during combustion is recycled in the photosynthesis pro- niques can be used to reduce the viscosity of vegetable oils;
cess in the plants [3,6,7]. namely heating/pyrolysis, dilution/blending, micro-emul-
Vegetable oils mainly contain triglycerides (90% to 98%) sion, and transesterification [25–28].
and small amounts of mono- and di-glycerides. Triglycer- Undoubtedly, transesterification is well accepted and
ides contain three fatty acid molecules and a glycerol mol- best suited method of utilizing vegetable oils in CI engine
ecule. They contain significant amounts of oxygen. The without significant long-term operational and durability
fatty acids vary in their carbon chain length and number issues. However, this adds extra cost of processing because
of double bonds present in their molecular structure. Veg- of the transesterification reaction involving chemical and
etable oils contain free fatty acids (generally 1–5%), phos- process heat inputs. In rural and remote areas of develop-
pholipids, phosphatides, carotenes, tocopherols, sulfur ing countries, where grid power is not available, vegetable
compounds and traces of water. Commonly found fatty oils can play a vital role in decentralized power generation
acids in vegetable oils are stearic, palmitic, oleic, linoleic for irrigation and electrification. In these remote areas, dif-
and linolenic acid. Vegetable oils can be produced even ferent types of vegetable oils are grown/produced locally
on a small scale for on-farm utilization to run tractors, but it may not be possible to chemically process them
pumps and small engines for power generation/irrigation. due to logistics problems in rural settings. Hence using
Suitability of vegetable oils as fuels for diesel engines heated or blended vegetable oils as petroleum fuel substi-
depends on their physical, chemical and combustion char- tutes is an attractive proposition. Keeping these facts in
acteristics as well as the type of engine used and operating mind, a set of engine experiments were conducted using
conditions [8]. Jatropha oil on a engine, which is typically used for agricul-
Vegetable oils can be used directly or blended with diesel ture, irrigation and decentralised electricity generation.
to operate compression ignition engines. Use of blends of Heating and blending were used to lower the viscosity of
vegetable oils with diesel has been experimented successfully Jatropha oil in order to eliminate various operational
by various researchers in several countries [9–13]. Caterpil- difficulties.
lar (Brazil) used pre-combustion chamber engines with a
blend of 10% vegetable oil while maintaining same power 1.1. Jatropha curcas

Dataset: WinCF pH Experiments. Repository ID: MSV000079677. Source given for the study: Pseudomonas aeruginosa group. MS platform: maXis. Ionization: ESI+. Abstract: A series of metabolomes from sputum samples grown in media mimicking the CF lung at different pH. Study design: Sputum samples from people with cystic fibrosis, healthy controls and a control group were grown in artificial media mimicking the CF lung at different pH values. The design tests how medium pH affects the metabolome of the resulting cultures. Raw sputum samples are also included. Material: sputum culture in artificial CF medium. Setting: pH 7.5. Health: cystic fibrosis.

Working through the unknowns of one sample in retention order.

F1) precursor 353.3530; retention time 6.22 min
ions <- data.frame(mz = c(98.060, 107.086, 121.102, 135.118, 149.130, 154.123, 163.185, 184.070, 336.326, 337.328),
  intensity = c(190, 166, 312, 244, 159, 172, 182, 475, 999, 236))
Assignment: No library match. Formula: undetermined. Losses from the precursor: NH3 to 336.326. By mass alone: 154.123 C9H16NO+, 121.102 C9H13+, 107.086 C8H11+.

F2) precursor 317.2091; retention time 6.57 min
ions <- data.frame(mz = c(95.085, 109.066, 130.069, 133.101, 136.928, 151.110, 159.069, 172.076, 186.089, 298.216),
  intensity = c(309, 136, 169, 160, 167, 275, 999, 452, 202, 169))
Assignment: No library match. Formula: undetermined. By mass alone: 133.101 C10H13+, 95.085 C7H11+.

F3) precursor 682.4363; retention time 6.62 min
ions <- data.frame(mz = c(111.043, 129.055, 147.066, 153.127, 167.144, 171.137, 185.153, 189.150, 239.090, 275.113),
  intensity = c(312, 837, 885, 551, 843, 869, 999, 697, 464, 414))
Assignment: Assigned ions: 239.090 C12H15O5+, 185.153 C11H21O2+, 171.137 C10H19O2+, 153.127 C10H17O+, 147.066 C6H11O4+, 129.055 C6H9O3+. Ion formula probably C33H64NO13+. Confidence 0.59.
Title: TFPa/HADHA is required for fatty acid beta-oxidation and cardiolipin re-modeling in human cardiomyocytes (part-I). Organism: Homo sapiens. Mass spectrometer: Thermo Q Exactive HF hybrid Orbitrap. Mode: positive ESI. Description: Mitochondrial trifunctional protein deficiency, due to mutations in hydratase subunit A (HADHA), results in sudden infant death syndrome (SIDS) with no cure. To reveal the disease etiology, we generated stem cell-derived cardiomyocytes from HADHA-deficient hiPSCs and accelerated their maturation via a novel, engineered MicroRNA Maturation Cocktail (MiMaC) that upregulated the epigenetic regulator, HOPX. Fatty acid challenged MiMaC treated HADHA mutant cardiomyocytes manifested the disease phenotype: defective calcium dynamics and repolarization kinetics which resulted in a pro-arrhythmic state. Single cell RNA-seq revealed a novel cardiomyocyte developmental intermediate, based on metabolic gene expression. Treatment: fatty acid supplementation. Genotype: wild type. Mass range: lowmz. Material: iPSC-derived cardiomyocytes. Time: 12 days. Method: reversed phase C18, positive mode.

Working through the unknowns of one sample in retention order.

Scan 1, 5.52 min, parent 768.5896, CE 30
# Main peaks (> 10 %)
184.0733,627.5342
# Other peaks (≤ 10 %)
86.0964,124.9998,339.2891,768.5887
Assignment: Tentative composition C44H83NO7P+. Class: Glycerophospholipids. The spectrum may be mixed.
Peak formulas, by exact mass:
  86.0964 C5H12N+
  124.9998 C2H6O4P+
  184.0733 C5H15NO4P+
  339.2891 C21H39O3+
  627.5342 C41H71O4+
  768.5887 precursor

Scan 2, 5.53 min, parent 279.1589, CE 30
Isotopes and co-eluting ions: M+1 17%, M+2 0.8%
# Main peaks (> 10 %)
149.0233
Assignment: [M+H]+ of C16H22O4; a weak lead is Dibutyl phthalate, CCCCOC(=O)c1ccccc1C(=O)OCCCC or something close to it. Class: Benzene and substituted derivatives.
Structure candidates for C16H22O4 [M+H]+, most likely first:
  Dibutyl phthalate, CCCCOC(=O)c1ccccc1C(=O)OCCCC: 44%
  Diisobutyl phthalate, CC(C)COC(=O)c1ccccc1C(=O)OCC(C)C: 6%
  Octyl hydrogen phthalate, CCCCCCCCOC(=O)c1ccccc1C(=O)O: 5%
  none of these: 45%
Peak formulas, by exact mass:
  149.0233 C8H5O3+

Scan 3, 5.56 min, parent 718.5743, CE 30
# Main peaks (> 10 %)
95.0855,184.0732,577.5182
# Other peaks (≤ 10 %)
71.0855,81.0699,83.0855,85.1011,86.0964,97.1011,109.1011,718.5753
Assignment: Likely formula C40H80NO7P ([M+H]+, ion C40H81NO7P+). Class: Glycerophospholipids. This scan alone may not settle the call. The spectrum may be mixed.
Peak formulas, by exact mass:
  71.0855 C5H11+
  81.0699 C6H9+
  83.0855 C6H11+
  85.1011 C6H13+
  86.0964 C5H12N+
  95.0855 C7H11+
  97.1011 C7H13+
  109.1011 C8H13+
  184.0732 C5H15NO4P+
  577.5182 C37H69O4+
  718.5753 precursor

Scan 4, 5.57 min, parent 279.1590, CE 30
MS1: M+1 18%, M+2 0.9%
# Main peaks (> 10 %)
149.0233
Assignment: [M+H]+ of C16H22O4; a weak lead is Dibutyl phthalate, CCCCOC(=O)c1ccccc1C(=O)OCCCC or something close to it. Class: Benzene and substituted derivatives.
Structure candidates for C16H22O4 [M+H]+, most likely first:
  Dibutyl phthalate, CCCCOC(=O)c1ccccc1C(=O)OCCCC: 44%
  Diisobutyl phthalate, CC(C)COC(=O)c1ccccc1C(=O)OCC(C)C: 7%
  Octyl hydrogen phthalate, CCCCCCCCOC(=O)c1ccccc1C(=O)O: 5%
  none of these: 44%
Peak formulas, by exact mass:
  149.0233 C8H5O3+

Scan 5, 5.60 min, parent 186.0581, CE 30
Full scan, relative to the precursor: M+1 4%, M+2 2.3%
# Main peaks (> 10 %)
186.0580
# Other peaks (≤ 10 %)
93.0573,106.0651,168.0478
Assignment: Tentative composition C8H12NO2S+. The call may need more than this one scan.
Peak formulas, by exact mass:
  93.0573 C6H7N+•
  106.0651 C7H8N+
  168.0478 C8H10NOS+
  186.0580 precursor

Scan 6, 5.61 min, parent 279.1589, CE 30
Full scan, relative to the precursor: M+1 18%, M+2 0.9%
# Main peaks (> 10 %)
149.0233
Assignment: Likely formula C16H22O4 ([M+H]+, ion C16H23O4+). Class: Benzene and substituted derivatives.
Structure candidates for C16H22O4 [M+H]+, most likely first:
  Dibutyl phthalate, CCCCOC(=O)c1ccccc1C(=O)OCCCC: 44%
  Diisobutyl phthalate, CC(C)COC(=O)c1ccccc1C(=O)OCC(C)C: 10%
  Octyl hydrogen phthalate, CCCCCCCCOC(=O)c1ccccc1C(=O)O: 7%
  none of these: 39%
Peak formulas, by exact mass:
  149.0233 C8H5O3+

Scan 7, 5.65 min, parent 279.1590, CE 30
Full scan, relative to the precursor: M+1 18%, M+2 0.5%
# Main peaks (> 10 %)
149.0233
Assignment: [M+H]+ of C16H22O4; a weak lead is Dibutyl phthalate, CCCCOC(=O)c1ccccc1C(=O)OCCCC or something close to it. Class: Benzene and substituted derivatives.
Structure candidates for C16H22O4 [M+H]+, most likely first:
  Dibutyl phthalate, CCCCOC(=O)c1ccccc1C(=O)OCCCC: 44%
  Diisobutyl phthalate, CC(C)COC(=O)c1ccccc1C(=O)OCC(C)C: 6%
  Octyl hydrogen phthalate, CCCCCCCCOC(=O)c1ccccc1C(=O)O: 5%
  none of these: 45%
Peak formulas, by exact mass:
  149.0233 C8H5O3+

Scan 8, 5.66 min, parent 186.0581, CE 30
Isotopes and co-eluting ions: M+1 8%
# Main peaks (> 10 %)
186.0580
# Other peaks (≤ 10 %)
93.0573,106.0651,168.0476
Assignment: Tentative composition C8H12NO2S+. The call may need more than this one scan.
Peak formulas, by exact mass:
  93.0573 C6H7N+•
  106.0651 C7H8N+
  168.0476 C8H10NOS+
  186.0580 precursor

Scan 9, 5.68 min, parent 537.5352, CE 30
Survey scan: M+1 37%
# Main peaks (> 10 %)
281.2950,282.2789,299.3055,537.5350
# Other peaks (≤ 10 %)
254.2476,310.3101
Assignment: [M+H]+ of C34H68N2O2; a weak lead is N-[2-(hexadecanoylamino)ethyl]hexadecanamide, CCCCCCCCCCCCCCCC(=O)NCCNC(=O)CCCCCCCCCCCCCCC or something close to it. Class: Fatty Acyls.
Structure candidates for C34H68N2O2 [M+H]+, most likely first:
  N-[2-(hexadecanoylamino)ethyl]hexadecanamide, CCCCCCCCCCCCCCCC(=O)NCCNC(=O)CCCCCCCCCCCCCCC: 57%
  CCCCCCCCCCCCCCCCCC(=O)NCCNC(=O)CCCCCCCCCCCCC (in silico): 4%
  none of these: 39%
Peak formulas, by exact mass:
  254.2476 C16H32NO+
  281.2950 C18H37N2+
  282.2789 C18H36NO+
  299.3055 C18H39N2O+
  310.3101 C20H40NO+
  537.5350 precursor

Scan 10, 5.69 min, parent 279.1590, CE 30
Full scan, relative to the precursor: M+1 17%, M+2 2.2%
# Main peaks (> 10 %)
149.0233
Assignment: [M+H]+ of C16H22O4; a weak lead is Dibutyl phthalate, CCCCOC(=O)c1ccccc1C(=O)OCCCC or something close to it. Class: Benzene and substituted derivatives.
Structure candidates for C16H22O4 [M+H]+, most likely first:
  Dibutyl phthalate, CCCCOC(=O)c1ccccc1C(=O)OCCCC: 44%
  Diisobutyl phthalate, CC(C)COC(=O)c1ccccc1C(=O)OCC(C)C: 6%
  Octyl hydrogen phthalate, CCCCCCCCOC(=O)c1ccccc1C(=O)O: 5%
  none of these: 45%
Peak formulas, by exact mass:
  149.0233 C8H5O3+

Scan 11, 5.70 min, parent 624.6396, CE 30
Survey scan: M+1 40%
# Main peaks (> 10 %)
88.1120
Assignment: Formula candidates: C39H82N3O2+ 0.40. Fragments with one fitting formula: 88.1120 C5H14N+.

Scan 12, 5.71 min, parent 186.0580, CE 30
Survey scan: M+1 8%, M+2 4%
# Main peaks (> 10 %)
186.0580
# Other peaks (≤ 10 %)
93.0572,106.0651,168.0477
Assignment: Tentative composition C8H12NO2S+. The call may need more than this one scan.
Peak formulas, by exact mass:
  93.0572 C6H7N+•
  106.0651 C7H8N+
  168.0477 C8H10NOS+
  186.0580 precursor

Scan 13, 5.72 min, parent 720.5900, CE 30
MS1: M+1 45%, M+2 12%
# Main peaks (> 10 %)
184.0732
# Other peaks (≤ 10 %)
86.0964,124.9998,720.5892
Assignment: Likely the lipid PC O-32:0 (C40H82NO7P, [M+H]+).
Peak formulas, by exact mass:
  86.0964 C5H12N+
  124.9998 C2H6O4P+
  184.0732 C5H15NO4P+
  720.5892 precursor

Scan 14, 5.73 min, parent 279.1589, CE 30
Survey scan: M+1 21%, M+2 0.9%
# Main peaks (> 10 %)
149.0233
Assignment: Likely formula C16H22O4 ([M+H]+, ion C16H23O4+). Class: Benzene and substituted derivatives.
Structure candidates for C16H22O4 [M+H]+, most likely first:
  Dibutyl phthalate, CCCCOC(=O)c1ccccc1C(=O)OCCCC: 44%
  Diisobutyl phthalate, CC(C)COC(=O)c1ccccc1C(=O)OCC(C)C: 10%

output without any engine modifications [9]. It has been
reported that use of 100% vegetable oil is also possible with It is a non-edible oil being singled out for large-scale
minor fuel system modifications [14]. Short-term engine per- plantation on wastelands. J. curcas plant can thrive under
formance tests have indicated good potential for most vege- adverse conditions. It is a drought-resistant, perennial
table oils as fuel. The use of vegetable oil results in increased plant, living up to fifty years and has capability to grow
volumetric fuel consumption and BSFC [15]. Emissions of on marginal soils. It requires very little irrigation and
CO, HC and SOx were found to be higher, whereas NOx grows in all types of soils (from coastline to hill slopes).
and particulate emission were lower compared to diesel Fig. 1 shows a typical Jatropha plant growing on rocks
[16–20]. Some studies reported lower exhaust emissions in mountainous regions. The production of Jatropha seeds
including PAHs and PM [14,21]. is about 0.8 kg per square meter per year [29]. The oil con-
However, long-term endurance tests reported some tent of Jatropha seed ranges from 30% to 40% by weight
engine durability issues related to vegetable oil utilization and the kernel itself ranges from 45% to 60% [10,30]. Fresh
such as severe engine deposits, piston ring sticking, injector Jatropha oil is slow-drying, odorless and colorless oil, but
coking, gum formation and lubricating oil thickening [22– it turns yellow after aging [10].
24]. These problems are primarily attributed to high viscos- The only limitation of this crop is that the seeds are toxic
ity and poor volatility of straight vegetable oils due to large and the press cake can not be used as animal fodder. The
molecular weight and bulky molecular structure. High vis- press cake can only be used as organic manure. The fact
cosity of vegetable oils (30–200 cSt @ 40 °C) as compared that Jatropha oil can not be used for nutritional purposes
to mineral diesel (4 cSt @ 40 °C) lead to unsuitable pump- without detoxification makes its use as energy/fuel source
ing and fuel spray characteristics. Larger size fuel droplets very attractive. In Madagascar, Cape Verde and Benin,
are injected from injector nozzle instead of a spray of fine Jatropha oil was used as mineral diesel substitute during
droplets, leading to inadequate air-fuel mixing. Poor atom- the Second World War [31,32]. Forson et al. used Jatropha
2316 D. Agarwal, A.K. Agarwal / Applied Thermal Engineering 27 (2007) 2314–2323